The park and follies
Like many landowners of his time, Thomas Anson took a keen interest in the landscaping of his parkland. The land around Shugborough was largely flat which ensured that trees, follies and water would play an important role in shaping the landscape. The grounds contain a number of follies, many of which, such as The Chinese House and two Chinese-style bridges, have a Chinese theme, in honour of Admiral George Anson. Admiral Anson, who had visited had Canton, left a considerable sum of money to his brother Thomas Anson when he died, which was used to develop the hall and estate. The Chinese House and the red iron footbridge are both grade I listed.
In 1760, Classical architect James Stuart was employed to design a number of monuments. Stuart had visited Athens in the early 1750s, and Ancient Greek influences are obvious at Shugborough. Staurt designed for Anson a copy of the Choragic Monument of Lysicrates and a grade I listed triumphal arch based on the Arch of Hadrian in Athens.
The Shepherd's Monument
The Shepherd's Monument is a stone and marble folly within the grounds of Shugborough hall, engraved with the inscriptions "O.U.O.S.V.A.V.V." and "D.M.". The monument has been internationally well-known since 1982, when the book The Holy Blood and the Holy Grail drew attention to the mysterious Shugborough inscription. Carved by Peter Scheemakers, theories have abounded, including some which suggest it may indicate the whereabouts of the Holy Grail.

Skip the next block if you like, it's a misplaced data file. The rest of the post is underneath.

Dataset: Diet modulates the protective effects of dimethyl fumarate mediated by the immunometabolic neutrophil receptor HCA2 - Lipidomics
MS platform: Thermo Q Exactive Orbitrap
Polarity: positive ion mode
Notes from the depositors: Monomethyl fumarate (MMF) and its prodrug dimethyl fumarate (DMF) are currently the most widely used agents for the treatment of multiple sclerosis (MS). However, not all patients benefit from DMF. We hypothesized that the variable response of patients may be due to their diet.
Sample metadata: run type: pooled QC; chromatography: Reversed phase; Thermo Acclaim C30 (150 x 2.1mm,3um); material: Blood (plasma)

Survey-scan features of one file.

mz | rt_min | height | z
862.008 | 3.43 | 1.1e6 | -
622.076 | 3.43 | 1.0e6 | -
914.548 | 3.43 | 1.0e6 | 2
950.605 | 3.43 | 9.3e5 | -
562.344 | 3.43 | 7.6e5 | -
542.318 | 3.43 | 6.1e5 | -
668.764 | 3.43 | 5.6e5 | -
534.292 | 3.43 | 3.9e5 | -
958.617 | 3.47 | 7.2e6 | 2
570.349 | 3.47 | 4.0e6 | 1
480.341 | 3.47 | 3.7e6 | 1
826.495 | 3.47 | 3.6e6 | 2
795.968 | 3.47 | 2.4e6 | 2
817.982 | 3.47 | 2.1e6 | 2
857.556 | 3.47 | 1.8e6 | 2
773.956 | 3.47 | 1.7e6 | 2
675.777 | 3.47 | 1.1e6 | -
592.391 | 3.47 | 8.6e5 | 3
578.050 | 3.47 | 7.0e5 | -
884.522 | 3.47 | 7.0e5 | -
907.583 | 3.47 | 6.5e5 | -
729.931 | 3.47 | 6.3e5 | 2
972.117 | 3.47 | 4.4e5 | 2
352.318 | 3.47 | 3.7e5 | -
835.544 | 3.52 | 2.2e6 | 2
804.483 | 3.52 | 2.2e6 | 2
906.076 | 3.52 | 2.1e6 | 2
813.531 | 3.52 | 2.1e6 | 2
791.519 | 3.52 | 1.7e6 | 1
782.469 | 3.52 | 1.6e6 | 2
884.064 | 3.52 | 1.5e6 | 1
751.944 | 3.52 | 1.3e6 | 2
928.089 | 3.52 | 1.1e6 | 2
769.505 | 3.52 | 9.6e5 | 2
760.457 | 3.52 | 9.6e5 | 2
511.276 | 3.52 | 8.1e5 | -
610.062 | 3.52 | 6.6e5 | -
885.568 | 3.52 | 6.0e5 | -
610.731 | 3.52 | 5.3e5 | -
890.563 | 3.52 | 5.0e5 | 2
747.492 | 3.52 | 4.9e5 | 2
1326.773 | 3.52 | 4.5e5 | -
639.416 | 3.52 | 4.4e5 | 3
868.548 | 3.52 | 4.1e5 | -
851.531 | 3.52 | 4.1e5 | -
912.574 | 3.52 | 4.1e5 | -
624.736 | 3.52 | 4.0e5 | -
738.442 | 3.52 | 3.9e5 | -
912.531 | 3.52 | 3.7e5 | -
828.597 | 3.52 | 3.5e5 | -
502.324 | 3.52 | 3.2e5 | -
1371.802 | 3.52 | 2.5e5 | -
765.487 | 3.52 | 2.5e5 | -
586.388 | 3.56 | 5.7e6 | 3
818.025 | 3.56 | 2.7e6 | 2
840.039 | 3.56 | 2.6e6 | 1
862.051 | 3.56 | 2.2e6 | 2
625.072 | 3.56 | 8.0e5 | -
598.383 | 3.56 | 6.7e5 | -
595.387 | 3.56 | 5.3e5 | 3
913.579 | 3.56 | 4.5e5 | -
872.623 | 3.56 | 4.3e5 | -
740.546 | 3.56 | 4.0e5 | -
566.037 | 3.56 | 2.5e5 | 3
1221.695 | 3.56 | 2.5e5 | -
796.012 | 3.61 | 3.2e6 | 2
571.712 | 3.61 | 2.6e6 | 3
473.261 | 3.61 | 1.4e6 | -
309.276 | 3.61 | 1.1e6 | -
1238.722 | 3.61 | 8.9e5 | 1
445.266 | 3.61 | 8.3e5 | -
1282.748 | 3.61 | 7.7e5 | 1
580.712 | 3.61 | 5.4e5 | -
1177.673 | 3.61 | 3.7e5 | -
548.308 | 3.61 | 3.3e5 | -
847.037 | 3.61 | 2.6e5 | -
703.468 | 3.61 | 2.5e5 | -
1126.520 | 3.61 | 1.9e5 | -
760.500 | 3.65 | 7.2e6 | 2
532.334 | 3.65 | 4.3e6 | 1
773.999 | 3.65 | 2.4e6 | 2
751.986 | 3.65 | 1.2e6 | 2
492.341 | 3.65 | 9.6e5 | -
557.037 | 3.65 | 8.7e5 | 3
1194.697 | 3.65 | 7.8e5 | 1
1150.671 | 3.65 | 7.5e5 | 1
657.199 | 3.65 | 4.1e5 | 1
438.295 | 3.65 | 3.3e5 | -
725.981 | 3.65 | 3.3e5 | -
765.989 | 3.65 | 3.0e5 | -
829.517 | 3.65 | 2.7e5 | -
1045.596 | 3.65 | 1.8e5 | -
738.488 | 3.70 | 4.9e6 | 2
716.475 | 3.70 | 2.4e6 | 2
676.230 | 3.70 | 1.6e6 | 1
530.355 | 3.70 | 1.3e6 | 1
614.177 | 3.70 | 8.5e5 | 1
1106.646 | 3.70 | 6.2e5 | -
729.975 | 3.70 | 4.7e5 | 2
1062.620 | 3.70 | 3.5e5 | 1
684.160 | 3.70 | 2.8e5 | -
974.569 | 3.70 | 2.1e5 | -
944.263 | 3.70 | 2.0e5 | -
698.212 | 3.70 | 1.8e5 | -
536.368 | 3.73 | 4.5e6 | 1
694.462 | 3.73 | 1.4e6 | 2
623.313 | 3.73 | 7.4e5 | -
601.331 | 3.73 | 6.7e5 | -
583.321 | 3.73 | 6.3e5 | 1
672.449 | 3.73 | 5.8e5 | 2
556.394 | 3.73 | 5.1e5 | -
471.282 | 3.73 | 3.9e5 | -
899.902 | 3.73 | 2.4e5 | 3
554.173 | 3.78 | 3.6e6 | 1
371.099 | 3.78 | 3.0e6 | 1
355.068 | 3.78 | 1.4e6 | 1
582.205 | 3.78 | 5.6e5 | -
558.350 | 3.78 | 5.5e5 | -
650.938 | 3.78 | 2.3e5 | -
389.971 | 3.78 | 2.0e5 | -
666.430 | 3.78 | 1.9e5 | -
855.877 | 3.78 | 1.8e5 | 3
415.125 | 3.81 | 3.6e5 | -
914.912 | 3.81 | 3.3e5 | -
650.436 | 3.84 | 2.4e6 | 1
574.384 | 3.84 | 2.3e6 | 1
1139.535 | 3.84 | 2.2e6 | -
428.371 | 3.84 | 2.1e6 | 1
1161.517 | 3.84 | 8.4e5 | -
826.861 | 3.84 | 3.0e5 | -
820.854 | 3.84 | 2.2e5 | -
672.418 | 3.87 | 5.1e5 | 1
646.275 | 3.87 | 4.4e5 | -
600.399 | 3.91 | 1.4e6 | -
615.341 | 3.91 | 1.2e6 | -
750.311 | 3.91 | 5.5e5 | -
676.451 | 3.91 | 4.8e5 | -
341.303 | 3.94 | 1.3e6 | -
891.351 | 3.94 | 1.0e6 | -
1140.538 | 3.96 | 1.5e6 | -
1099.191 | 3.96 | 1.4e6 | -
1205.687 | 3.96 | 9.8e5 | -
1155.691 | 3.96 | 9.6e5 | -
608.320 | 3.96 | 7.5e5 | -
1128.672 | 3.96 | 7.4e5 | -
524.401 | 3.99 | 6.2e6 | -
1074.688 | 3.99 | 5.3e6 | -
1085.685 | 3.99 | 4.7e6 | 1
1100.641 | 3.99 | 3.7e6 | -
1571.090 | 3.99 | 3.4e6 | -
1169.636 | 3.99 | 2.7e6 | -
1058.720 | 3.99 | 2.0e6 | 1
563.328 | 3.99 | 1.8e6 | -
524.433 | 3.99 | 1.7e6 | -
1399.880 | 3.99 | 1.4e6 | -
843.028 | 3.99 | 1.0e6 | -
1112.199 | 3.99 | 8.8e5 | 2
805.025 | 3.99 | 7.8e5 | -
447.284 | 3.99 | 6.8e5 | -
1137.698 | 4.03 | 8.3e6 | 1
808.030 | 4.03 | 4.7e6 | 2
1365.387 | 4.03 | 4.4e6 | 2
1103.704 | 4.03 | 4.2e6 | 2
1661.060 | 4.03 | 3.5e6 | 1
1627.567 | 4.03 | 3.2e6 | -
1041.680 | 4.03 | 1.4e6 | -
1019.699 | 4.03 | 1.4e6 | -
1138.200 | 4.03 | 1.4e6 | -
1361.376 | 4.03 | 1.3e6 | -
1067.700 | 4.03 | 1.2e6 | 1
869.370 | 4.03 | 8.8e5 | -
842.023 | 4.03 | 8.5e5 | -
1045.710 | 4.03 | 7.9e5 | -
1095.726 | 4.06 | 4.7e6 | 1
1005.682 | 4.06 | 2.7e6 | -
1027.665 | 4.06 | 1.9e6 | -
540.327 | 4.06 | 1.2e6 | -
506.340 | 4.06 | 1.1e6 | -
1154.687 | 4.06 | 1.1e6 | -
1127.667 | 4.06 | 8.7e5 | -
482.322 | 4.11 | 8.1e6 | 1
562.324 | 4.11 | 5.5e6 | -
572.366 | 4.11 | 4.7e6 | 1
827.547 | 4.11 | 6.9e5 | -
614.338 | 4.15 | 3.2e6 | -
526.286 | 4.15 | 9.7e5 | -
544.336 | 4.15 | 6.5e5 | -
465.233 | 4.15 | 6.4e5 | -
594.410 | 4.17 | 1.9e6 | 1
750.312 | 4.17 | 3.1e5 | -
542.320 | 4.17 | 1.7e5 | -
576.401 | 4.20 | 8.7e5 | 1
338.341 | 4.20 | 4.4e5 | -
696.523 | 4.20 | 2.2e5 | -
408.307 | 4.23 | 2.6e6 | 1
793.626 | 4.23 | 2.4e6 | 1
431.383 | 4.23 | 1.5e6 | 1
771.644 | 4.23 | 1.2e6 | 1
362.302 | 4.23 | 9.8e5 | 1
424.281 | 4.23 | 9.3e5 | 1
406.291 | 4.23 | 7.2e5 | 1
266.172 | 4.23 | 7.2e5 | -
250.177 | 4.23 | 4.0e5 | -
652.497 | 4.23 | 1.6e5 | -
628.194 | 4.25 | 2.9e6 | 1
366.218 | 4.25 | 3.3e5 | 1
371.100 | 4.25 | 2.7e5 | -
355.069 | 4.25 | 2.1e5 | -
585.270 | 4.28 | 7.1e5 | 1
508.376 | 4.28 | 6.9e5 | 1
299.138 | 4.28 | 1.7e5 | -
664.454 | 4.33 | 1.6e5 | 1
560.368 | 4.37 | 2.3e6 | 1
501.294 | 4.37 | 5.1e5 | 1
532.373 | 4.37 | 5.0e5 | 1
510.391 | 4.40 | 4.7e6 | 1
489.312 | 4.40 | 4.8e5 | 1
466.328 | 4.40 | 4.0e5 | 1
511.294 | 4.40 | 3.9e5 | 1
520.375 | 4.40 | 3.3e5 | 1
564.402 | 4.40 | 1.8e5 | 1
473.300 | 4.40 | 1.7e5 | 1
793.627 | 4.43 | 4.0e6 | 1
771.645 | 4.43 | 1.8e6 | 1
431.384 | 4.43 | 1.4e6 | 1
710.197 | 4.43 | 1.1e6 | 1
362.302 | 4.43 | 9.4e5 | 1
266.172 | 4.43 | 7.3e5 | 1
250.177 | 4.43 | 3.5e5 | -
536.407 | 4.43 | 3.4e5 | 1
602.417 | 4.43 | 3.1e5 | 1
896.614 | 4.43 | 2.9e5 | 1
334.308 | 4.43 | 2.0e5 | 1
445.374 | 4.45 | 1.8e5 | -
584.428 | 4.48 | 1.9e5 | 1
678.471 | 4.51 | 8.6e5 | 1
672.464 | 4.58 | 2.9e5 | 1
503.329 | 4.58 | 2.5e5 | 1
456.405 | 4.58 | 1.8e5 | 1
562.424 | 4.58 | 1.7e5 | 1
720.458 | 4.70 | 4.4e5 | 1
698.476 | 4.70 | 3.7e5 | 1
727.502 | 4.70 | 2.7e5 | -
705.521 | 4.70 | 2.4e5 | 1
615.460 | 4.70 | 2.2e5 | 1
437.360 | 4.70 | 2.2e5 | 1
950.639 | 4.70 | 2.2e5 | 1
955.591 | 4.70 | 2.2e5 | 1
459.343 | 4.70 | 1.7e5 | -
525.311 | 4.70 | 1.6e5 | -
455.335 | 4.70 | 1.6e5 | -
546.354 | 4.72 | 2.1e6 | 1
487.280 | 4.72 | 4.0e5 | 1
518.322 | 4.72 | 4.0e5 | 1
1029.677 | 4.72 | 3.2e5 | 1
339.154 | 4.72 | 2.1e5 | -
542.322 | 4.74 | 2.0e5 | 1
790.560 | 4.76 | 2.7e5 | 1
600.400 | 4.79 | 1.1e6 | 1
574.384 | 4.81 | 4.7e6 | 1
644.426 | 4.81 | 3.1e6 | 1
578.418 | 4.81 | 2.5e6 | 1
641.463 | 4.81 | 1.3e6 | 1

References and sources
- "National Trust to take over Shugborough Estate". BBC. 20 January 2016. Retrieved 21 January 2016.
- Jackson-Stops, p. 7
- A Brief History of Shugborough
- McGilchrist, p. 48
- "Shugborough". Historic England. Retrieved 2 April 2016.
- "Hobbits". Ribblevalleyrail.co.uk. 14 January 2013. Retrieved 2 April 2016.
- "Titanic Brewery". Titanic Brewery. Retrieved 13 November 2012.
- Maev Kennedy (18 March 2011). "Lord Lichfield's photographs to go on display at Shugborough Hall". The Guardian. Retrieved 3 April 2016.
- The Mansion House
- Shugborough Revisited
- Black, p. 68
- Black, p. 69
- Belfield, p. 112
- "A Brief History of Shugborough". Staffordshire County Council. n.d. Retrieved 27 August 2014.
- Belfield, Richard (2007). The Six Unsolved Ciphers: Inside the Mysterious Codes That Have Confounded the World's Greatest Cryptographers. CA, USA: Ulysses Press. ISBN 9781569756287.
- Black, Jeremy (2007). Culture in Eighteenth-Century England: A Subject for Taste. Hambledon Continuum. ISBN 9781852855345.
- Jackson-Stops, Gervase (1981). National Trust Studies 1981. Sotheby Parke Bernet. ISBN 9780856671104.
- McGilchrist, John (1868). The public life of queen Victoria. London: Casser, Petter and Galpin.
- "Museums". Staffordshire County Council. Retrieved 13 November 2012.
- "Shugborough: A complete working historic estate". n.d. Retrieved 27 August 2014.
- "The Mansion House". Staffordshire County Council. n.d. Retrieved 27 August 2014.
- Robinson, John Martin (1986). The Architecture of Northern England. London: Macmillan. ISBN 9780333373965.
- "Shugborough Revisited". Staffordshire County Council. n.d. Retrieved 28 August 2014.